The William P. Clements Jr. University Hospital, a new $800 million dollar UT Southwestern Medical Center hospital, opened its doors last Saturday. Two hundred patients were successfully transferred to the new facilities from St. Paul University Hospital.
The hospital is named after the late Texas Governor William P. Clements Jr. who donated $100 million in funding to the project, crucial for building the state-of-the-art medical facility. UT Southwestern faculty members, physicians, nurses, and staff all participated in the move to the new hospital, which features 12 floors, 460 beds and 40 emergency rooms among many other next-generation features. Twenty ambulances helped to safely transport all of the patients, and the transfer was completed less than 10 hours after it began.
Dr. Daniel K. Podolsky, M.D., the UT Southwestern President, said in a press release: “The William P. Clements Jr. University Hospital is a nationally distinctive facility, innovatively designed to allow our physicians, nurses, and staff to provide the best possible care and experience for patients by seamlessly integrating our three-part mission: excellence in patient care, the education and training of current and future caregivers, and research that improves the care and health of people everywhere. We are grateful for the contributions made by so many at UT Southwestern and in the community to make this day a reality.”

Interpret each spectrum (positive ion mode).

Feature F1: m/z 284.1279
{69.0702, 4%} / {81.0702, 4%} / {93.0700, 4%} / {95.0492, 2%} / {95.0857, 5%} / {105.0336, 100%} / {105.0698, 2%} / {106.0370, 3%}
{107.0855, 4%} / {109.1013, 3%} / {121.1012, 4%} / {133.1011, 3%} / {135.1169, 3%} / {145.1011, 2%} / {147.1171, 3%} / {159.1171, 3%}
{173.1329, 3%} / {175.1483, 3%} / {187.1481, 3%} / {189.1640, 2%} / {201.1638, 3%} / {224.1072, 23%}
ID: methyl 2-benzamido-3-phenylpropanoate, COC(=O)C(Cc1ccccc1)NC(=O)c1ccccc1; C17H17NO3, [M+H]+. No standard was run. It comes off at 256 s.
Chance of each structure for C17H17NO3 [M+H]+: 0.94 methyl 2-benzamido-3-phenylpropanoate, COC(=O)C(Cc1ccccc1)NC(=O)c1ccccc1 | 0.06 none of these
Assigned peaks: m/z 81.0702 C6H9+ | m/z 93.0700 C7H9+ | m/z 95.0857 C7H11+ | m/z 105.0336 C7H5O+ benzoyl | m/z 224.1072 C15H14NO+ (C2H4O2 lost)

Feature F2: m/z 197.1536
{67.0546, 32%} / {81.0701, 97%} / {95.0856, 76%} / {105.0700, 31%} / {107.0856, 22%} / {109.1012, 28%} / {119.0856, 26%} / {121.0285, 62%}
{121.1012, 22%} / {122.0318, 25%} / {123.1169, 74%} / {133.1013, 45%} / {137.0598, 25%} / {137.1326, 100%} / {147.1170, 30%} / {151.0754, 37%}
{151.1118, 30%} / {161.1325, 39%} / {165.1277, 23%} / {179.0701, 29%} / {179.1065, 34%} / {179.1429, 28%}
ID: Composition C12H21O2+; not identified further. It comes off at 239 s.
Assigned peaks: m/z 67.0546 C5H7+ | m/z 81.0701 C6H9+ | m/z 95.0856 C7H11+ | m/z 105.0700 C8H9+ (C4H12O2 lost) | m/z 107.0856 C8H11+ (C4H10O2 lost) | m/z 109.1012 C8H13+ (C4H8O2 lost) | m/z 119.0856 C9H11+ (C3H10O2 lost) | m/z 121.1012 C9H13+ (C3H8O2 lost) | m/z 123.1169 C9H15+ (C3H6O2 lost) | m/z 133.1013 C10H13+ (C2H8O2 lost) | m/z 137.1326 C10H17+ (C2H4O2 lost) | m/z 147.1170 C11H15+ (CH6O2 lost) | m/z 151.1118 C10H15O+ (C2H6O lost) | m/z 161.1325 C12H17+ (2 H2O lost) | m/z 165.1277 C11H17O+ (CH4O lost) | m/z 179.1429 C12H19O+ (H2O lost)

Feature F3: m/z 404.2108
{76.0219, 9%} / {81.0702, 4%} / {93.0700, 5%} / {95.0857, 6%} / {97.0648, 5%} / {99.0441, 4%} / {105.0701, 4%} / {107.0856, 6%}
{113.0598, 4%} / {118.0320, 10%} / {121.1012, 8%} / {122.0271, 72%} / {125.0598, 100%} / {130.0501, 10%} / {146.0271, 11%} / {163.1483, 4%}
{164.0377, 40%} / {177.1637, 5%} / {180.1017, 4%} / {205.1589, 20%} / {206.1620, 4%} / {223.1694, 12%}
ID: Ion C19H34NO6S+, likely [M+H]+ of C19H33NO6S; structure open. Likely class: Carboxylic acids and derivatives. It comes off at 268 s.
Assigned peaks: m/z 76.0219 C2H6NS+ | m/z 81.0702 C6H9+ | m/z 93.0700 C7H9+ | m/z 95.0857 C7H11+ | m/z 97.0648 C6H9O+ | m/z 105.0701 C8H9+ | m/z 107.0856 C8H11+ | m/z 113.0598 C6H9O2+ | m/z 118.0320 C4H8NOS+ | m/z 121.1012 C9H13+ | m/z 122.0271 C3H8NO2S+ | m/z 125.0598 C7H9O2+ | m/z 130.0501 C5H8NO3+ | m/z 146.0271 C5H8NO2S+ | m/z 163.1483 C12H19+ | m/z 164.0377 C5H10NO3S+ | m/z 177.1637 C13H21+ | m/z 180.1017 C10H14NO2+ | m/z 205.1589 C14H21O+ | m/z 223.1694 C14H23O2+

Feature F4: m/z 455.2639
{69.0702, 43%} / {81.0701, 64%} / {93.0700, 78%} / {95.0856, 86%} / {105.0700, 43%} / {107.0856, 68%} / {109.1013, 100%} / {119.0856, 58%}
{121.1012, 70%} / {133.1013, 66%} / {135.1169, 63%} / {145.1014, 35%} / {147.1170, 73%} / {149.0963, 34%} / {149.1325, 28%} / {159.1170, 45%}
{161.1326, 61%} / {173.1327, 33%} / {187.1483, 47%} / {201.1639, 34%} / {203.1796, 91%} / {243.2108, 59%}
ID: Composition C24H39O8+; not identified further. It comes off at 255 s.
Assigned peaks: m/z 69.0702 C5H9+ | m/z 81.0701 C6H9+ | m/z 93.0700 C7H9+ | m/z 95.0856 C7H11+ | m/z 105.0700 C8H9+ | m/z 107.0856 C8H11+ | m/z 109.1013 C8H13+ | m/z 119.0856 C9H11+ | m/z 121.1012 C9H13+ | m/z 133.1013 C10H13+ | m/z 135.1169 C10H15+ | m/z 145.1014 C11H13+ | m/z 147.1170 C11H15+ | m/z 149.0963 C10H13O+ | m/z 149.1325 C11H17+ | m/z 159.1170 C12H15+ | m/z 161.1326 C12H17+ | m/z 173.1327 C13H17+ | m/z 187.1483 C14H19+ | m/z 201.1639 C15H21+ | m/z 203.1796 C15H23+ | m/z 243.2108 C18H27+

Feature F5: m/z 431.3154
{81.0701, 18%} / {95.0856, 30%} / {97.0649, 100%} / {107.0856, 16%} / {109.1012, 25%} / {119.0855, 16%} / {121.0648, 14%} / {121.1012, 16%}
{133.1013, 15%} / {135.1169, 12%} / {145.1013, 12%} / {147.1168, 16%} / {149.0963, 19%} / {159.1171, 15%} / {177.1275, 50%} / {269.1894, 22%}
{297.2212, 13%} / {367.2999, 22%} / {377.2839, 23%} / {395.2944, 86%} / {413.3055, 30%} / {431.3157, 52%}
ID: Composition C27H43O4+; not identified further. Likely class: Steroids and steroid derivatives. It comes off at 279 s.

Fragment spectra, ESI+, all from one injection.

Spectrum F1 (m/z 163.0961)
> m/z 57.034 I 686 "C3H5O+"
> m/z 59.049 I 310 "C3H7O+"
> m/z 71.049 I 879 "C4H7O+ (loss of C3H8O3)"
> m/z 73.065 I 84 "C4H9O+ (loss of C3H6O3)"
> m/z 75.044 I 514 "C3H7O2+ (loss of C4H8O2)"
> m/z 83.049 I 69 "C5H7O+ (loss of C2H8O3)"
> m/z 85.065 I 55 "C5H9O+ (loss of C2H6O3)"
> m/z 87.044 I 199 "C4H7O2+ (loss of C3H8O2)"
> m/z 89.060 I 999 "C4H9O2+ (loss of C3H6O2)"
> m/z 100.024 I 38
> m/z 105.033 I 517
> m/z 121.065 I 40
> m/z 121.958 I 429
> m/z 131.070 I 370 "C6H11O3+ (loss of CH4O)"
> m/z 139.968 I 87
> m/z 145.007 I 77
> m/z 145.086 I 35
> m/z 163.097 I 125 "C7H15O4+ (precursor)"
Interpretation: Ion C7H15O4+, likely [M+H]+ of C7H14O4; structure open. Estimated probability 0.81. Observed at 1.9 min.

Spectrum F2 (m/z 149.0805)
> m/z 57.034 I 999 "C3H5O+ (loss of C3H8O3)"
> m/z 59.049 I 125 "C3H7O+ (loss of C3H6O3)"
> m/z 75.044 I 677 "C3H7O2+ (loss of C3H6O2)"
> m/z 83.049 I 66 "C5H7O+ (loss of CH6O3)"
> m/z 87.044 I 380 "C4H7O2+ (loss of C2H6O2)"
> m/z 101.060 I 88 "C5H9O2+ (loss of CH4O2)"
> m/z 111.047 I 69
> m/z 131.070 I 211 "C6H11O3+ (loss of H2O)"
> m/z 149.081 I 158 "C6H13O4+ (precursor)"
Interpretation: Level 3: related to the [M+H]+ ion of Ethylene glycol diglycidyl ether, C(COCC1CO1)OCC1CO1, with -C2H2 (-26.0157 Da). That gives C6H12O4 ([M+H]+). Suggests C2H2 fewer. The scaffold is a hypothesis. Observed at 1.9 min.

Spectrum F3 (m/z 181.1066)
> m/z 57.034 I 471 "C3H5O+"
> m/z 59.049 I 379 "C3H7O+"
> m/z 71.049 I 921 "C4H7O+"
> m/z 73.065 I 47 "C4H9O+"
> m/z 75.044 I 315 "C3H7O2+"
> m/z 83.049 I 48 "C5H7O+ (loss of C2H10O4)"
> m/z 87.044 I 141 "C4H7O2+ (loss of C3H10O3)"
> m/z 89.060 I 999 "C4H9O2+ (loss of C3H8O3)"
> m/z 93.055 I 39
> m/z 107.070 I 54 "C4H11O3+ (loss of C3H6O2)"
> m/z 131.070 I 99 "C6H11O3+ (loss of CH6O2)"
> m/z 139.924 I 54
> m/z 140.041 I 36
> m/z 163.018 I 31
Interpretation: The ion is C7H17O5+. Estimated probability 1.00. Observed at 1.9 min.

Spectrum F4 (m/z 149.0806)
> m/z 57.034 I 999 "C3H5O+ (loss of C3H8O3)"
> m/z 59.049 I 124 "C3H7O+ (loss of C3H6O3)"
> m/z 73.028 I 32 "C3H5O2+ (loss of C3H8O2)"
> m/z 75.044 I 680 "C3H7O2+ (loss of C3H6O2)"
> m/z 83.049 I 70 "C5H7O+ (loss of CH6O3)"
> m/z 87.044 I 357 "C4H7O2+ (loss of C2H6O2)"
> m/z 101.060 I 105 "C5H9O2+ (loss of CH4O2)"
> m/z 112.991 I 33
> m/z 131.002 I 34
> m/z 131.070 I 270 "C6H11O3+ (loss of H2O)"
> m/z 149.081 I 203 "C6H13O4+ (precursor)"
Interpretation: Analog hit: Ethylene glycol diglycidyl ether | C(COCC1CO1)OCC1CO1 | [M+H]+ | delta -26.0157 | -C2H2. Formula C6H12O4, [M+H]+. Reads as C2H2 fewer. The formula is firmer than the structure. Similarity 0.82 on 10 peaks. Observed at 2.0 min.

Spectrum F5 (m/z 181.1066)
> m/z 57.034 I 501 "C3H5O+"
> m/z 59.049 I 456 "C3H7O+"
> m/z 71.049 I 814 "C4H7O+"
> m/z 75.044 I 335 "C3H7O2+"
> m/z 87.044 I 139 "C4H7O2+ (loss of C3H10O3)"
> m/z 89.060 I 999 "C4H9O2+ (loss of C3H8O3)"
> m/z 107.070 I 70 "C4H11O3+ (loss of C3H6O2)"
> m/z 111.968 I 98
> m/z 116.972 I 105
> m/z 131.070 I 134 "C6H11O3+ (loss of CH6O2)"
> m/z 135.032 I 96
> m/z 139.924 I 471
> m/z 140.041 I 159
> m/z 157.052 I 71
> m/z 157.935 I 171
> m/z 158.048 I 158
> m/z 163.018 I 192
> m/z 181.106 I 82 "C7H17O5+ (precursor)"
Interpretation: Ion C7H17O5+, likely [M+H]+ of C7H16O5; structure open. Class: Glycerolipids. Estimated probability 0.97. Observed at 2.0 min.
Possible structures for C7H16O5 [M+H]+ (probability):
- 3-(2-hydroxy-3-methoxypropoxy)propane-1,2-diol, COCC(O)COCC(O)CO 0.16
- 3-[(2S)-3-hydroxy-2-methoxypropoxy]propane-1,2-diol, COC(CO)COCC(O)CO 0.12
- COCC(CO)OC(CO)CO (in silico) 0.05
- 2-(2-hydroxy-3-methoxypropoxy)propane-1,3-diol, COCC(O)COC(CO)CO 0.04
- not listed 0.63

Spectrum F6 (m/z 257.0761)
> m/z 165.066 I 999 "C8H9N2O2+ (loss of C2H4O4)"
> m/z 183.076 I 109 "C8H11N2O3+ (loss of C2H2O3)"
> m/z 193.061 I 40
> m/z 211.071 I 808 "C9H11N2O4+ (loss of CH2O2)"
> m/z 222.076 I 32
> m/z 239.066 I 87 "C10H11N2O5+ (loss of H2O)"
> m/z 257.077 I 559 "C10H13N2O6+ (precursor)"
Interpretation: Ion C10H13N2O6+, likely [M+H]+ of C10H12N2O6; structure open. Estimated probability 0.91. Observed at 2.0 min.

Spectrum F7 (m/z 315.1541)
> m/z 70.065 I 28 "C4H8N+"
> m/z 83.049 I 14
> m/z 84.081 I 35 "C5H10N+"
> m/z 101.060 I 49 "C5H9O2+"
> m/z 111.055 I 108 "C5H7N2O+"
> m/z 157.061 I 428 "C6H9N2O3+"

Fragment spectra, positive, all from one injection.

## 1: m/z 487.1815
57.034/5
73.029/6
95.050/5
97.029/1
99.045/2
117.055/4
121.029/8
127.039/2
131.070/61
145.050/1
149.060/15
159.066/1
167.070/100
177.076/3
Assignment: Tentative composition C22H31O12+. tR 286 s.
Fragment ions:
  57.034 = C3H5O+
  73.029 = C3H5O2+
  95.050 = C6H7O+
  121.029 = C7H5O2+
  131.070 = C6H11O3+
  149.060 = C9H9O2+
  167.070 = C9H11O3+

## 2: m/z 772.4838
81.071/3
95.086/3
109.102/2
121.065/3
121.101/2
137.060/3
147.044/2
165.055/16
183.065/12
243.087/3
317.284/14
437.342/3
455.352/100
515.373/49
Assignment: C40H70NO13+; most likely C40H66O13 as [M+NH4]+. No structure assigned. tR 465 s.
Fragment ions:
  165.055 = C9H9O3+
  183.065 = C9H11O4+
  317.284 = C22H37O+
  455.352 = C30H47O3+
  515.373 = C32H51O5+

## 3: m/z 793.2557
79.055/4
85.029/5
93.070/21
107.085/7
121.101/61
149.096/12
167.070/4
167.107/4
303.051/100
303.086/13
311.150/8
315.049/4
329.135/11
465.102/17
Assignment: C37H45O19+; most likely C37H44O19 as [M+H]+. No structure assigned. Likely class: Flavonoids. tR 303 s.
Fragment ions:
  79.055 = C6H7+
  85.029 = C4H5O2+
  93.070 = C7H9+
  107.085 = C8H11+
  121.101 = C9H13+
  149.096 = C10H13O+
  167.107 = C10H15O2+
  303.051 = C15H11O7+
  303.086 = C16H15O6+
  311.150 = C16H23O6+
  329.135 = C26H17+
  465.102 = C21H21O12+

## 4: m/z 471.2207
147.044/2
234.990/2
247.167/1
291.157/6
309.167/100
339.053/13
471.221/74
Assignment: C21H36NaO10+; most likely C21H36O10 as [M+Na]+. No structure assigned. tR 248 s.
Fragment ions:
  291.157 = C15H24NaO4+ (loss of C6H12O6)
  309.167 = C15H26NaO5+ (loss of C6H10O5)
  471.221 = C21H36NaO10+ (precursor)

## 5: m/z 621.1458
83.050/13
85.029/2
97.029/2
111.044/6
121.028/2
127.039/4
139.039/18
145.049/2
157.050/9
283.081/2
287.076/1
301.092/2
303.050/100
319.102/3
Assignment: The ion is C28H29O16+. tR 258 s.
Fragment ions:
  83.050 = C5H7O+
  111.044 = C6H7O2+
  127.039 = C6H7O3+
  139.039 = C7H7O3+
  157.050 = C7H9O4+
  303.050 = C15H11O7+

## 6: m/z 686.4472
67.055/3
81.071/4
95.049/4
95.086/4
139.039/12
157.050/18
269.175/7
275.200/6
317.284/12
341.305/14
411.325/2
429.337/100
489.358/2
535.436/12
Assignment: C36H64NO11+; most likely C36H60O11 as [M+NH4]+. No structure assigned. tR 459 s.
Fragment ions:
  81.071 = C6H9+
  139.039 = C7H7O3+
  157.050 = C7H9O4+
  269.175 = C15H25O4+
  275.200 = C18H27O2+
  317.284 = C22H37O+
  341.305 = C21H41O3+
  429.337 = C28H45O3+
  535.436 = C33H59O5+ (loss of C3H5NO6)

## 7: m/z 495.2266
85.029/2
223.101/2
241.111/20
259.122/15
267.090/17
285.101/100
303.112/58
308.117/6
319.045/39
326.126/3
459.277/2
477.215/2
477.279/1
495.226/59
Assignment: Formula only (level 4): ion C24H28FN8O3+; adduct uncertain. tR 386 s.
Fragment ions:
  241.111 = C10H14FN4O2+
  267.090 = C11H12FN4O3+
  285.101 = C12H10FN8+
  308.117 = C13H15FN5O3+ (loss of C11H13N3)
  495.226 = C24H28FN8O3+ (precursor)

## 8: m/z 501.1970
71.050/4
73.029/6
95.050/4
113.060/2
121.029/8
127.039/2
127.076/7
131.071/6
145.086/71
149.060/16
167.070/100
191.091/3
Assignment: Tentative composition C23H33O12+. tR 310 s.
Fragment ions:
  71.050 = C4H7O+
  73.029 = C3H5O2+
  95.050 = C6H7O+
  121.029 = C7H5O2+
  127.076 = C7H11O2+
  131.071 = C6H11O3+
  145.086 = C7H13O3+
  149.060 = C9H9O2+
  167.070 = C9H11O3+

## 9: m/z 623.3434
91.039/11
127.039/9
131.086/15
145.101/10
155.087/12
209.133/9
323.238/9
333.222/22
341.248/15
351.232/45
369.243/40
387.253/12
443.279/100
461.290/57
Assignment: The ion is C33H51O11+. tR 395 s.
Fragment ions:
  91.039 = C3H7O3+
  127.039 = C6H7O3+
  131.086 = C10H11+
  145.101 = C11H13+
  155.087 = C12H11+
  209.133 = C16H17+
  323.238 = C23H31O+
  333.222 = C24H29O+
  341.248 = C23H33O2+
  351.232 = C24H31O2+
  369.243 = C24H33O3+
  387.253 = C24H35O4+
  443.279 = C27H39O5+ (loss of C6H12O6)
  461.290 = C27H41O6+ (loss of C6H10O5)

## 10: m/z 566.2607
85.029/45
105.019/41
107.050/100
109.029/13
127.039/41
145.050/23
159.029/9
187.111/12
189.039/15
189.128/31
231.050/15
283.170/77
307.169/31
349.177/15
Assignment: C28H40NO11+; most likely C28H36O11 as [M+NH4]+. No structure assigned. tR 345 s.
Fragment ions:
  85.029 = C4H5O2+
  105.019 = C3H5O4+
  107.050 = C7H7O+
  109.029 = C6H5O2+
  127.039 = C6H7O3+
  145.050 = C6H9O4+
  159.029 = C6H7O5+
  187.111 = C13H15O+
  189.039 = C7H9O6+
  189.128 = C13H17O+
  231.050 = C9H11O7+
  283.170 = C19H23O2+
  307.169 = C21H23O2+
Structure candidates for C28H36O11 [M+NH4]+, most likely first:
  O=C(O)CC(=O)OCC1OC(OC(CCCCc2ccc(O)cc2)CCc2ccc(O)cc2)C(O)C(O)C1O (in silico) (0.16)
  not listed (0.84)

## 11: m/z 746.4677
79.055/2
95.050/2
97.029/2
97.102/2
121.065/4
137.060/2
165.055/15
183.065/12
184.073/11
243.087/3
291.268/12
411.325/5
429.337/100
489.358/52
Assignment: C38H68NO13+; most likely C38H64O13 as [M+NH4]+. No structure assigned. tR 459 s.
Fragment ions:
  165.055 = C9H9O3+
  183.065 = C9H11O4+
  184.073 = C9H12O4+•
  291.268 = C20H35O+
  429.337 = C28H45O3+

The successful transition from St. Paul University Hospital is an important achievement for all of the employees and supporters that worked there for decades and that helped in the transition. It was a long, thoroughly outlined, and hard-working operation.
Becky McCulley from UT Southwestern University Hospitals said in a press release: “We will always have a special place in our hearts for St. Paul. The smooth transition today was the result of countless hours of planning by our hospital team. Their devotion and commitment to this endeavor reflects the depth of our commitment to our patients and their families, and is only the beginning of things to come.”
The Chief Nursing Officer, Susan Hernandez, emphasized that the new hospital was designed and built in a W shape to provide shorter hallways so nurses can reach patients more quickly. “Nurse alcoves and patient supplies located immediately outside of patient rooms allow our nurses to spend less time traveling the unit and more time caring for patients. Nurses and patients thrive when they can develop relationships at the point-of-care. Healing is impacted by many factors. Windows with shades that can be opened and closed from the alcoves enable our nurses to check on patients without disturbing them, promoting rest and recovery.”
Dr. Bruce Meyer explained that the hospital will improve patient care by giving them access to the most advanced treatments, trials, and new therapies. “Our commitment is to treat the whole person, not just their illness,” he said.
Finally, Clements University Hospital also complements its healthcare mission with education and research; it has more than 35,000 square feet of space dedicated to both. “As one of the nation’s leading academic medical centers, UT Southwestern goes beyond just offering the latest treatments,” Dr. Podolsky said. “Our overarching mission is to advance the field of medicine. UT Southwestern has an exceptional history of medical breakthroughs and includes six Nobel Prize recipients among our outstanding faculty. With the new Clements University Hospital, we are even better positioned to continue that legacy and ensure that critical research translates to the bedside to help patients.”